Revocation and Tracing Schemes for Stateless Receivers

We deal with the problem of a center sending a secret message to
a group of users such that some subset of the users is considered
revoked and should not be able to obtain the content of the
message. We concentrate on the stateless receiver case, where
the users do ... more >>>


TR02-001 | 8th January 2002
Cynthia Dwork, Moni Naor

Zaps and Their Applications

A zap is a two-round, witness-indistinguishable protocol in which
the first round, consisting of a message from the verifier to the
prover, can be fixed ``once-and-for-all" and applied to any instance,
and where the verifier does not use any private coins.
We present a zap for every language in NP, ... more >>>


TR01-064 | 10th September 2001
Moni Naor, Omer Reingold, Alon Rosen

Pseudo-Random Functions and Factoring

Factoring integers is the most established problem on which
cryptographic primitives are based. This work presents an efficient
construction of {\em pseudorandom functions} whose security is based
on the intractability of factoring. In particular, we are able to
construct efficient length-preserving pseudorandom functions where
each evaluation requires only a ... more >>>


TR01-062 | 9th September 2001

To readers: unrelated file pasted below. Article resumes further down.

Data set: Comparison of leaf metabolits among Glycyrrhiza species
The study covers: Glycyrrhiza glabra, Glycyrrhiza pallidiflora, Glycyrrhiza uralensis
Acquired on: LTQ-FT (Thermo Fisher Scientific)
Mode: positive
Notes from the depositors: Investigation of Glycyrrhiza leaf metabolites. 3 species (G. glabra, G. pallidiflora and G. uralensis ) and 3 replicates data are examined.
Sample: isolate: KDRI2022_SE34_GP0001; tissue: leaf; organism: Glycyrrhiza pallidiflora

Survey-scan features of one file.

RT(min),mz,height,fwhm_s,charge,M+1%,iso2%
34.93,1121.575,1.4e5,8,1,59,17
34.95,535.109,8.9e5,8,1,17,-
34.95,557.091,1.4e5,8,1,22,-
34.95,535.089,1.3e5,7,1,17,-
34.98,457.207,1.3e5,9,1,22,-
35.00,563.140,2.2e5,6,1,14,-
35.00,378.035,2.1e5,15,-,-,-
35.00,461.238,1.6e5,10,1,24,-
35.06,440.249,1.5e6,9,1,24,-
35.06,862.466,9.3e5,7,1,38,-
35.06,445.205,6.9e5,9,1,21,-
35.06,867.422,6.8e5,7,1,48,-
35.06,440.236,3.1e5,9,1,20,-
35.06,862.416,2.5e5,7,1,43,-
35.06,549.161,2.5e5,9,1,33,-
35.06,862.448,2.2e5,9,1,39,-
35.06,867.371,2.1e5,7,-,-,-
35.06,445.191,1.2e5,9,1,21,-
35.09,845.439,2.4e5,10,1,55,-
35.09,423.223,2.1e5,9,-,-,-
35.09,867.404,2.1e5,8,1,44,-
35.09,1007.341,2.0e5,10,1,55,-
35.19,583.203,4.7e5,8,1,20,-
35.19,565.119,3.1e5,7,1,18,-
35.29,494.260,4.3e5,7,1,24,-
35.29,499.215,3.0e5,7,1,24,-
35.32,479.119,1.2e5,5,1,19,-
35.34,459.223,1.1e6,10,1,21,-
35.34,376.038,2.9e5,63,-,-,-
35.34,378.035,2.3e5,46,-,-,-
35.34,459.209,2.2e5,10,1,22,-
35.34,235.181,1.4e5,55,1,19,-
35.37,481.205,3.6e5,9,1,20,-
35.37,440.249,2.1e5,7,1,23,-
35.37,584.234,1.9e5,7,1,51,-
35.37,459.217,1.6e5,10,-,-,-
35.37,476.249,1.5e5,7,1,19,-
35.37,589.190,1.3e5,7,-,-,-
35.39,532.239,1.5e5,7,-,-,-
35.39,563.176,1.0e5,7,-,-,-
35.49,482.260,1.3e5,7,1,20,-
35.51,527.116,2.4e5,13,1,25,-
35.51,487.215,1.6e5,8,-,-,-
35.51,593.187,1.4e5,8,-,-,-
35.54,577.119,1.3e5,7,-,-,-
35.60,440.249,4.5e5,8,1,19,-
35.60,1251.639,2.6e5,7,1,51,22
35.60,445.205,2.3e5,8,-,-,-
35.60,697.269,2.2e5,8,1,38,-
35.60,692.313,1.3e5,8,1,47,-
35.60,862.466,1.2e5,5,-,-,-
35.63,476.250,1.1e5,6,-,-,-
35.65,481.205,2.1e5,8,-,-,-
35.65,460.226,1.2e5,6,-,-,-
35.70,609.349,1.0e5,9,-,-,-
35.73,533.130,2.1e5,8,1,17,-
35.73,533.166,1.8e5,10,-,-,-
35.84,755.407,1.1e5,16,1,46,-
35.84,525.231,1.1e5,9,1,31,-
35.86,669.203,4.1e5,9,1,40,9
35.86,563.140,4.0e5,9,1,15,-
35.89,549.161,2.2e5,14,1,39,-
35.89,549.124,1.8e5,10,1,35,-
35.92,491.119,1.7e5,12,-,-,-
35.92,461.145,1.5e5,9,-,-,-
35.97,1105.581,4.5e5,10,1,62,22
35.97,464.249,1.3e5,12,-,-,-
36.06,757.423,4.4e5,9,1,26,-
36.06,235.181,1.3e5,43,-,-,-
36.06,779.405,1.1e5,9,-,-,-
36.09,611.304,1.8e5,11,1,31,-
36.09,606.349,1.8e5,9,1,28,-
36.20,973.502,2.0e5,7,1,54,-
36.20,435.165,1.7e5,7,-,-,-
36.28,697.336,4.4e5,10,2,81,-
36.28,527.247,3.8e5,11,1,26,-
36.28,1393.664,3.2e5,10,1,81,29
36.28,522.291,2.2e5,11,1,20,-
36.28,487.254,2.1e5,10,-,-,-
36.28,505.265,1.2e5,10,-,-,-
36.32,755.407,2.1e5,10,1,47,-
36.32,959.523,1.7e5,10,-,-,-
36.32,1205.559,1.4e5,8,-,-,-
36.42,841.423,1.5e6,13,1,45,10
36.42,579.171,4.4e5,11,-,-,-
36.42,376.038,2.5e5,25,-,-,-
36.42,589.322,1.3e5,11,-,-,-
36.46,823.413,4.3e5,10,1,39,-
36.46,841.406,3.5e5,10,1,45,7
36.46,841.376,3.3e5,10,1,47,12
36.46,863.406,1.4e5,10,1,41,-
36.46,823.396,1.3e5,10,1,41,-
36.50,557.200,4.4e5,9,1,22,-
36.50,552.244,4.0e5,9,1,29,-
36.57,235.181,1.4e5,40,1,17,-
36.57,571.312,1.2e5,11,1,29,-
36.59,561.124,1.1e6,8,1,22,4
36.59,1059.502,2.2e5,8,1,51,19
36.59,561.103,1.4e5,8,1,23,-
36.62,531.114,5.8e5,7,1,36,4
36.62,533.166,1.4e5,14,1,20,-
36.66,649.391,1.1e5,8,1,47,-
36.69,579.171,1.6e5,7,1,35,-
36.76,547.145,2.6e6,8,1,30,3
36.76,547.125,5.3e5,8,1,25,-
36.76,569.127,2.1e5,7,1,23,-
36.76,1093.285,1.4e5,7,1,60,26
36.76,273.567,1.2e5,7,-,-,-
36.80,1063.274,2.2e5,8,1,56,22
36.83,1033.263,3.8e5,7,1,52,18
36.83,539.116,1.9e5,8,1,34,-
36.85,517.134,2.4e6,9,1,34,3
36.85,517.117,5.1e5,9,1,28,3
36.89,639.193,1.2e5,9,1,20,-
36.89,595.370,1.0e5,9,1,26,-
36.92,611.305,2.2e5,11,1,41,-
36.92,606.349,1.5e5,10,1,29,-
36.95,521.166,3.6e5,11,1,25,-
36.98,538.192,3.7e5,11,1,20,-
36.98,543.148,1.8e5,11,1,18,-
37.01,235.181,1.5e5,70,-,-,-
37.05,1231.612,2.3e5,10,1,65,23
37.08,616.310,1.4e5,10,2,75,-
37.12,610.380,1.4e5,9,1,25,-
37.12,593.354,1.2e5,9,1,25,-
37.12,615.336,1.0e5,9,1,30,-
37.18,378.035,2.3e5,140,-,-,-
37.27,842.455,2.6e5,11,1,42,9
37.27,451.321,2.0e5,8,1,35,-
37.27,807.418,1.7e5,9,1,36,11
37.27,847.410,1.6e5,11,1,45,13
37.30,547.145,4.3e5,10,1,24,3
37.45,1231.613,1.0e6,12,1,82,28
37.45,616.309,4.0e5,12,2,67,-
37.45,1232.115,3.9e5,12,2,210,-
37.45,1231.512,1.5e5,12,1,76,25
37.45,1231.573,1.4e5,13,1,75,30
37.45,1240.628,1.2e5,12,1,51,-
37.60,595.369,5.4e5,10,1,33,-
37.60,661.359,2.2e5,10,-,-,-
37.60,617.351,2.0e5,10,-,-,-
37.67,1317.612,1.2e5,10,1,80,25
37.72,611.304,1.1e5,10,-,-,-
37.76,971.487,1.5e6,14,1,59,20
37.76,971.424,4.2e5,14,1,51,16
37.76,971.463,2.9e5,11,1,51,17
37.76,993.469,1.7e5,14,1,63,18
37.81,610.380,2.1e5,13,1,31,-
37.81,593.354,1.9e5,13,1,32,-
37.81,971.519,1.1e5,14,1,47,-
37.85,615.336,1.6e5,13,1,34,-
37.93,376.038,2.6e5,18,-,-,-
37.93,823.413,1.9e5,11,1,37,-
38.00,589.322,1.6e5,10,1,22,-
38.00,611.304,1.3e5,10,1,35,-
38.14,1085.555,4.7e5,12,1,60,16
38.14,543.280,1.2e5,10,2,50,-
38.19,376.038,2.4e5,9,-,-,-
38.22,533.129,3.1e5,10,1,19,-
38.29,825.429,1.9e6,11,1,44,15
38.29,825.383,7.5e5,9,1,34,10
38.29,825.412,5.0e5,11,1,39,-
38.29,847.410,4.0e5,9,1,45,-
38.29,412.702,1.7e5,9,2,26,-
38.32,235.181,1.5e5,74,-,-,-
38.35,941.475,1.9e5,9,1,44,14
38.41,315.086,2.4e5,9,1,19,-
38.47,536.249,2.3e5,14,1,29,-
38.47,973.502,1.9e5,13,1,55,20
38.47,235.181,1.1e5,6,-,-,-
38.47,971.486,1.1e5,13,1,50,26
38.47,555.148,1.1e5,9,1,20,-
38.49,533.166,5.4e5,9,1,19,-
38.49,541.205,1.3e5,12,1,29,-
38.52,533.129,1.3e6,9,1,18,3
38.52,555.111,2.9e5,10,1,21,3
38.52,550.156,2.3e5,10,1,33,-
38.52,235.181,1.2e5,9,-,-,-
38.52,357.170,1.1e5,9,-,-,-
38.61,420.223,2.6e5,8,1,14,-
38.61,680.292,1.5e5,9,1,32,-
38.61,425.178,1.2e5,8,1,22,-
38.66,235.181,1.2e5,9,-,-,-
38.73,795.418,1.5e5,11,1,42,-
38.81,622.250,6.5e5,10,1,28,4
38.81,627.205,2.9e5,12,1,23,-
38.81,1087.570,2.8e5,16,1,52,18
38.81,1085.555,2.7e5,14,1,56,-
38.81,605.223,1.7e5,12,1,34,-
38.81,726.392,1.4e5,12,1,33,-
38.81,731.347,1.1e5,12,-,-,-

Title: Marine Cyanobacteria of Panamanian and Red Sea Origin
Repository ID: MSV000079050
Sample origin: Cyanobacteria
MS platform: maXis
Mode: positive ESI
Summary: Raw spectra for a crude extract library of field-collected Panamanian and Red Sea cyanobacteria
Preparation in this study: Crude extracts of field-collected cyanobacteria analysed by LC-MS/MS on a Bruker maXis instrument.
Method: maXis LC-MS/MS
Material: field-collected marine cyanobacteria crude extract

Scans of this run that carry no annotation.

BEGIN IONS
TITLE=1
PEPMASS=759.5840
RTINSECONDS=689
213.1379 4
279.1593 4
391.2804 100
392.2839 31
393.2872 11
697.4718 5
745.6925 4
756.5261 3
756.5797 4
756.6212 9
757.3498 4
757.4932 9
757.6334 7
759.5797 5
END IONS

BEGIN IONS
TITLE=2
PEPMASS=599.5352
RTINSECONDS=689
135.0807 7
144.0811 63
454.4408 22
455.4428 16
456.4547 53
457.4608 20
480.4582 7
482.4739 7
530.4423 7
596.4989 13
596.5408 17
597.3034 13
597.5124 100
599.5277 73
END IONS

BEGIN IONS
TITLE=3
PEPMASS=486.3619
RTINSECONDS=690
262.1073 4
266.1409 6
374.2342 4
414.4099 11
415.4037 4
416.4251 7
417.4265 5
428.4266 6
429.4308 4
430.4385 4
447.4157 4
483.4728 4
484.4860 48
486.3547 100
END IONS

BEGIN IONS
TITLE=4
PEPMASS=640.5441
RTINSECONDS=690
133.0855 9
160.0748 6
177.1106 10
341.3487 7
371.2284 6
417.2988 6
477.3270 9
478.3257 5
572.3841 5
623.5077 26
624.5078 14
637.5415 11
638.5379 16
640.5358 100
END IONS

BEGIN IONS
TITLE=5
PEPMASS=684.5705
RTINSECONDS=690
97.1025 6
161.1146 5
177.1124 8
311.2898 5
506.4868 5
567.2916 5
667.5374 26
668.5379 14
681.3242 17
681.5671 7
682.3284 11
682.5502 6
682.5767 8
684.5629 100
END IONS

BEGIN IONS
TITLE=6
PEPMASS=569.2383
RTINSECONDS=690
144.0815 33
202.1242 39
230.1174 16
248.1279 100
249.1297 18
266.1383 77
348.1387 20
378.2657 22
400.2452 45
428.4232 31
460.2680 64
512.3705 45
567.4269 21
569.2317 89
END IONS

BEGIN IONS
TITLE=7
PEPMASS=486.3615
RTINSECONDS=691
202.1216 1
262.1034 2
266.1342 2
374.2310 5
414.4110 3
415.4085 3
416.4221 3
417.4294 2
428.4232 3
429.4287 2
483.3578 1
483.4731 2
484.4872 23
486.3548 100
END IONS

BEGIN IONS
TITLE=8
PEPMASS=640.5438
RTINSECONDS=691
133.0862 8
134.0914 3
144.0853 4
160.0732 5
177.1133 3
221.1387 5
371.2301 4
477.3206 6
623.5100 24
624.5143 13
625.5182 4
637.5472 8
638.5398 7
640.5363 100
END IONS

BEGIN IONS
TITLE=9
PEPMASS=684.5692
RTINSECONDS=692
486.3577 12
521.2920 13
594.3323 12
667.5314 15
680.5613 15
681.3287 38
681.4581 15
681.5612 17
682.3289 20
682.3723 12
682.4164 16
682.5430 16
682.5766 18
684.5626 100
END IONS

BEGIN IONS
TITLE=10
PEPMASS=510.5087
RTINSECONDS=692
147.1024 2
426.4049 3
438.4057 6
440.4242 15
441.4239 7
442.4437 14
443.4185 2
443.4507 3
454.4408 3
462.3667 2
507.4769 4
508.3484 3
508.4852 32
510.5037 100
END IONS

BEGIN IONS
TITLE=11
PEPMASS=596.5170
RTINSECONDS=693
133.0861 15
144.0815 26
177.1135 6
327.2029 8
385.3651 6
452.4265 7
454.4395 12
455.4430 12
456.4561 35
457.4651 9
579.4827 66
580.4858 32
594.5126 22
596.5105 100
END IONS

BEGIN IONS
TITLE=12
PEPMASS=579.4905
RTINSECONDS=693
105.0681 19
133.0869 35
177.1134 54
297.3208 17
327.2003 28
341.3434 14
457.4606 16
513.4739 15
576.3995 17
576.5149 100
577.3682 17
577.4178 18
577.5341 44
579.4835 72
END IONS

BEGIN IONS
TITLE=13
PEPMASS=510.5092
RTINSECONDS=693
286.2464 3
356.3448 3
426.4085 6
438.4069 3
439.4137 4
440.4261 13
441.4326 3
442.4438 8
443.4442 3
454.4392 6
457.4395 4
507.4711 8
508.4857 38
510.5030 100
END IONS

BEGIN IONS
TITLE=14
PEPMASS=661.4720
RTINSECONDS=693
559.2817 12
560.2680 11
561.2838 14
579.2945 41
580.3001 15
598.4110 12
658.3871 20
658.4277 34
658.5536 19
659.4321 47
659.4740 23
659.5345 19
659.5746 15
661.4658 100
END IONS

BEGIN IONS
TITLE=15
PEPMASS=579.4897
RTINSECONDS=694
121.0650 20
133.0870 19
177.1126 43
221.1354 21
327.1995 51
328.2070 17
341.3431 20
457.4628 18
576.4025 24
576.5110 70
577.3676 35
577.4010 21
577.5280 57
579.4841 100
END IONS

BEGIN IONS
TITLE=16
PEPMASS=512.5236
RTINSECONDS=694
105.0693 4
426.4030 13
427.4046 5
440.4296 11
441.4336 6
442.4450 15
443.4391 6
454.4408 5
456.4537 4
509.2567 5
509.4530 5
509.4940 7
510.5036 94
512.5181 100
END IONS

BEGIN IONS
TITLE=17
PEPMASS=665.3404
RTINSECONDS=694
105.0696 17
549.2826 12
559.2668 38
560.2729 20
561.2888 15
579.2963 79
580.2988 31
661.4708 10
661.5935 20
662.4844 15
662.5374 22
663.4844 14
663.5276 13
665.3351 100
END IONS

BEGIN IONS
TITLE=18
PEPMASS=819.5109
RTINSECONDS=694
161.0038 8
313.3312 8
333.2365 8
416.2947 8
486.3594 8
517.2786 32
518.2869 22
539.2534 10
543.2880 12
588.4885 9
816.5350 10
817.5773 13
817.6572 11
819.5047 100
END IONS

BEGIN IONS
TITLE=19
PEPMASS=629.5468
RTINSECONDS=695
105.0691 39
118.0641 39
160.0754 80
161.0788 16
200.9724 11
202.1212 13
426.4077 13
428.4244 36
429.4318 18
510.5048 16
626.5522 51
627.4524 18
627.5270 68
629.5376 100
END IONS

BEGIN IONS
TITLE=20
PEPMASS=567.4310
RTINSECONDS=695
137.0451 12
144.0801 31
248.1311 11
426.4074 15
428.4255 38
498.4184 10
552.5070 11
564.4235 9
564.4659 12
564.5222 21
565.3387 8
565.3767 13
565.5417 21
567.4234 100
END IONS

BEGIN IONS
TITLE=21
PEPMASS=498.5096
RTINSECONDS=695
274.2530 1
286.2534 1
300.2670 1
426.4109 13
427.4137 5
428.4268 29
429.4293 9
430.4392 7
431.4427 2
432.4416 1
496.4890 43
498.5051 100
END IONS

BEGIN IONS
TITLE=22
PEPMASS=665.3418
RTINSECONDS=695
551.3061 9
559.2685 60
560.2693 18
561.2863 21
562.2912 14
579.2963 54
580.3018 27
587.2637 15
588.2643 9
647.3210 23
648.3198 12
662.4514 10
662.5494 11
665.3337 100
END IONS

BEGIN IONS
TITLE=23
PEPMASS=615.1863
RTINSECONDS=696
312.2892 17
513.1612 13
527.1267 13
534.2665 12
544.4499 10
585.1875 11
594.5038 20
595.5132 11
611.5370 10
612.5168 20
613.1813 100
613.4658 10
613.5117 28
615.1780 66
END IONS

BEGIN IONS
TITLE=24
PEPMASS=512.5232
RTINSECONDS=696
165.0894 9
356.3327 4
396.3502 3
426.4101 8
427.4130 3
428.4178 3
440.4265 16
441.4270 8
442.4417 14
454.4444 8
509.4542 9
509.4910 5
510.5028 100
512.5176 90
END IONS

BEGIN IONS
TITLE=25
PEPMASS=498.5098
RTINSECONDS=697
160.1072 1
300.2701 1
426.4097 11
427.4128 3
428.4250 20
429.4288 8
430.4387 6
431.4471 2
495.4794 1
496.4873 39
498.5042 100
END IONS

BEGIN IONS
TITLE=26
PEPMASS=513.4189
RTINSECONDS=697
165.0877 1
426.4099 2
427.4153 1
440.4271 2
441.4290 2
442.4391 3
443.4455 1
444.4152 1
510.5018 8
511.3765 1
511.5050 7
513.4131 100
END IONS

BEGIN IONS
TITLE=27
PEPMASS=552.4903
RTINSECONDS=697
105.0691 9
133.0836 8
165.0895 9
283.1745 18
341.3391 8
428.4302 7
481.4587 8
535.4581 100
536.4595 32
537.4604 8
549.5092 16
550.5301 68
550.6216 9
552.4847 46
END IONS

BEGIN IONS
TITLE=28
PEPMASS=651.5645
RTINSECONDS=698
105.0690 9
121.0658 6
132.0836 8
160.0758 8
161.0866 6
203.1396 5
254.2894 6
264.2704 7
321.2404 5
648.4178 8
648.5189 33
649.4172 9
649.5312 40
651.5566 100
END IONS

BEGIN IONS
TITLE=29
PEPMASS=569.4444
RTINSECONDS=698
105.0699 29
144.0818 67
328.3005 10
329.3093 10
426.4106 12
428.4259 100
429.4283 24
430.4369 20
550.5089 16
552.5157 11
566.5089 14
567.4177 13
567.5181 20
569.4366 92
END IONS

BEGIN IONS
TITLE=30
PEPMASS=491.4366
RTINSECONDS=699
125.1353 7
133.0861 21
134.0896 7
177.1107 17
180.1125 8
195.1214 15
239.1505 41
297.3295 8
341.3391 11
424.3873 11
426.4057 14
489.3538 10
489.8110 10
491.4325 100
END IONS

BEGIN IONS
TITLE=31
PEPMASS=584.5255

Moni Naor, Kobbi Nissim

Communication Complexity and Secure Function Evaluation

A secure function evaluation protocol allows two parties to jointly compute a function $f(x,y)$ of their inputs in a manner not leaking more information than necessary. A major result in this field is: ``any function $f$ that can be computed using polynomial resources can be computed securely using polynomial resources'' ... more >>>


TR97-005 | 17th February 1997
Moni Naor, Omer Reingold

On the Construction of Pseudo-Random Permutations: Luby-Rackoff Revisited

Luby and Rackoff showed a method for constructing a pseudo-random
permutation from a pseudo-random function. The method is based on
composing four (or three for weakened security) so called Feistel
permutations each of which requires the evaluation of a pseudo-random
function. We reduce somewhat the complexity ... more >>>


TR95-045 | 4th September 1995
Moni Naor, Omer Reingold

Synthesizers and Their Application to the Parallel Construction of Pseudo-random Functions

A pseudo-random function is a fundamental cryptographic primitive
that is essential for encryption, identification and authentication.
We present a new cryptographic primitive called pseudo-random
synthesizer and show how to use it in order to get a
parallel construction of a pseudo-random function.
We show an $NC^1$ implementation of synthesizers ... more >>>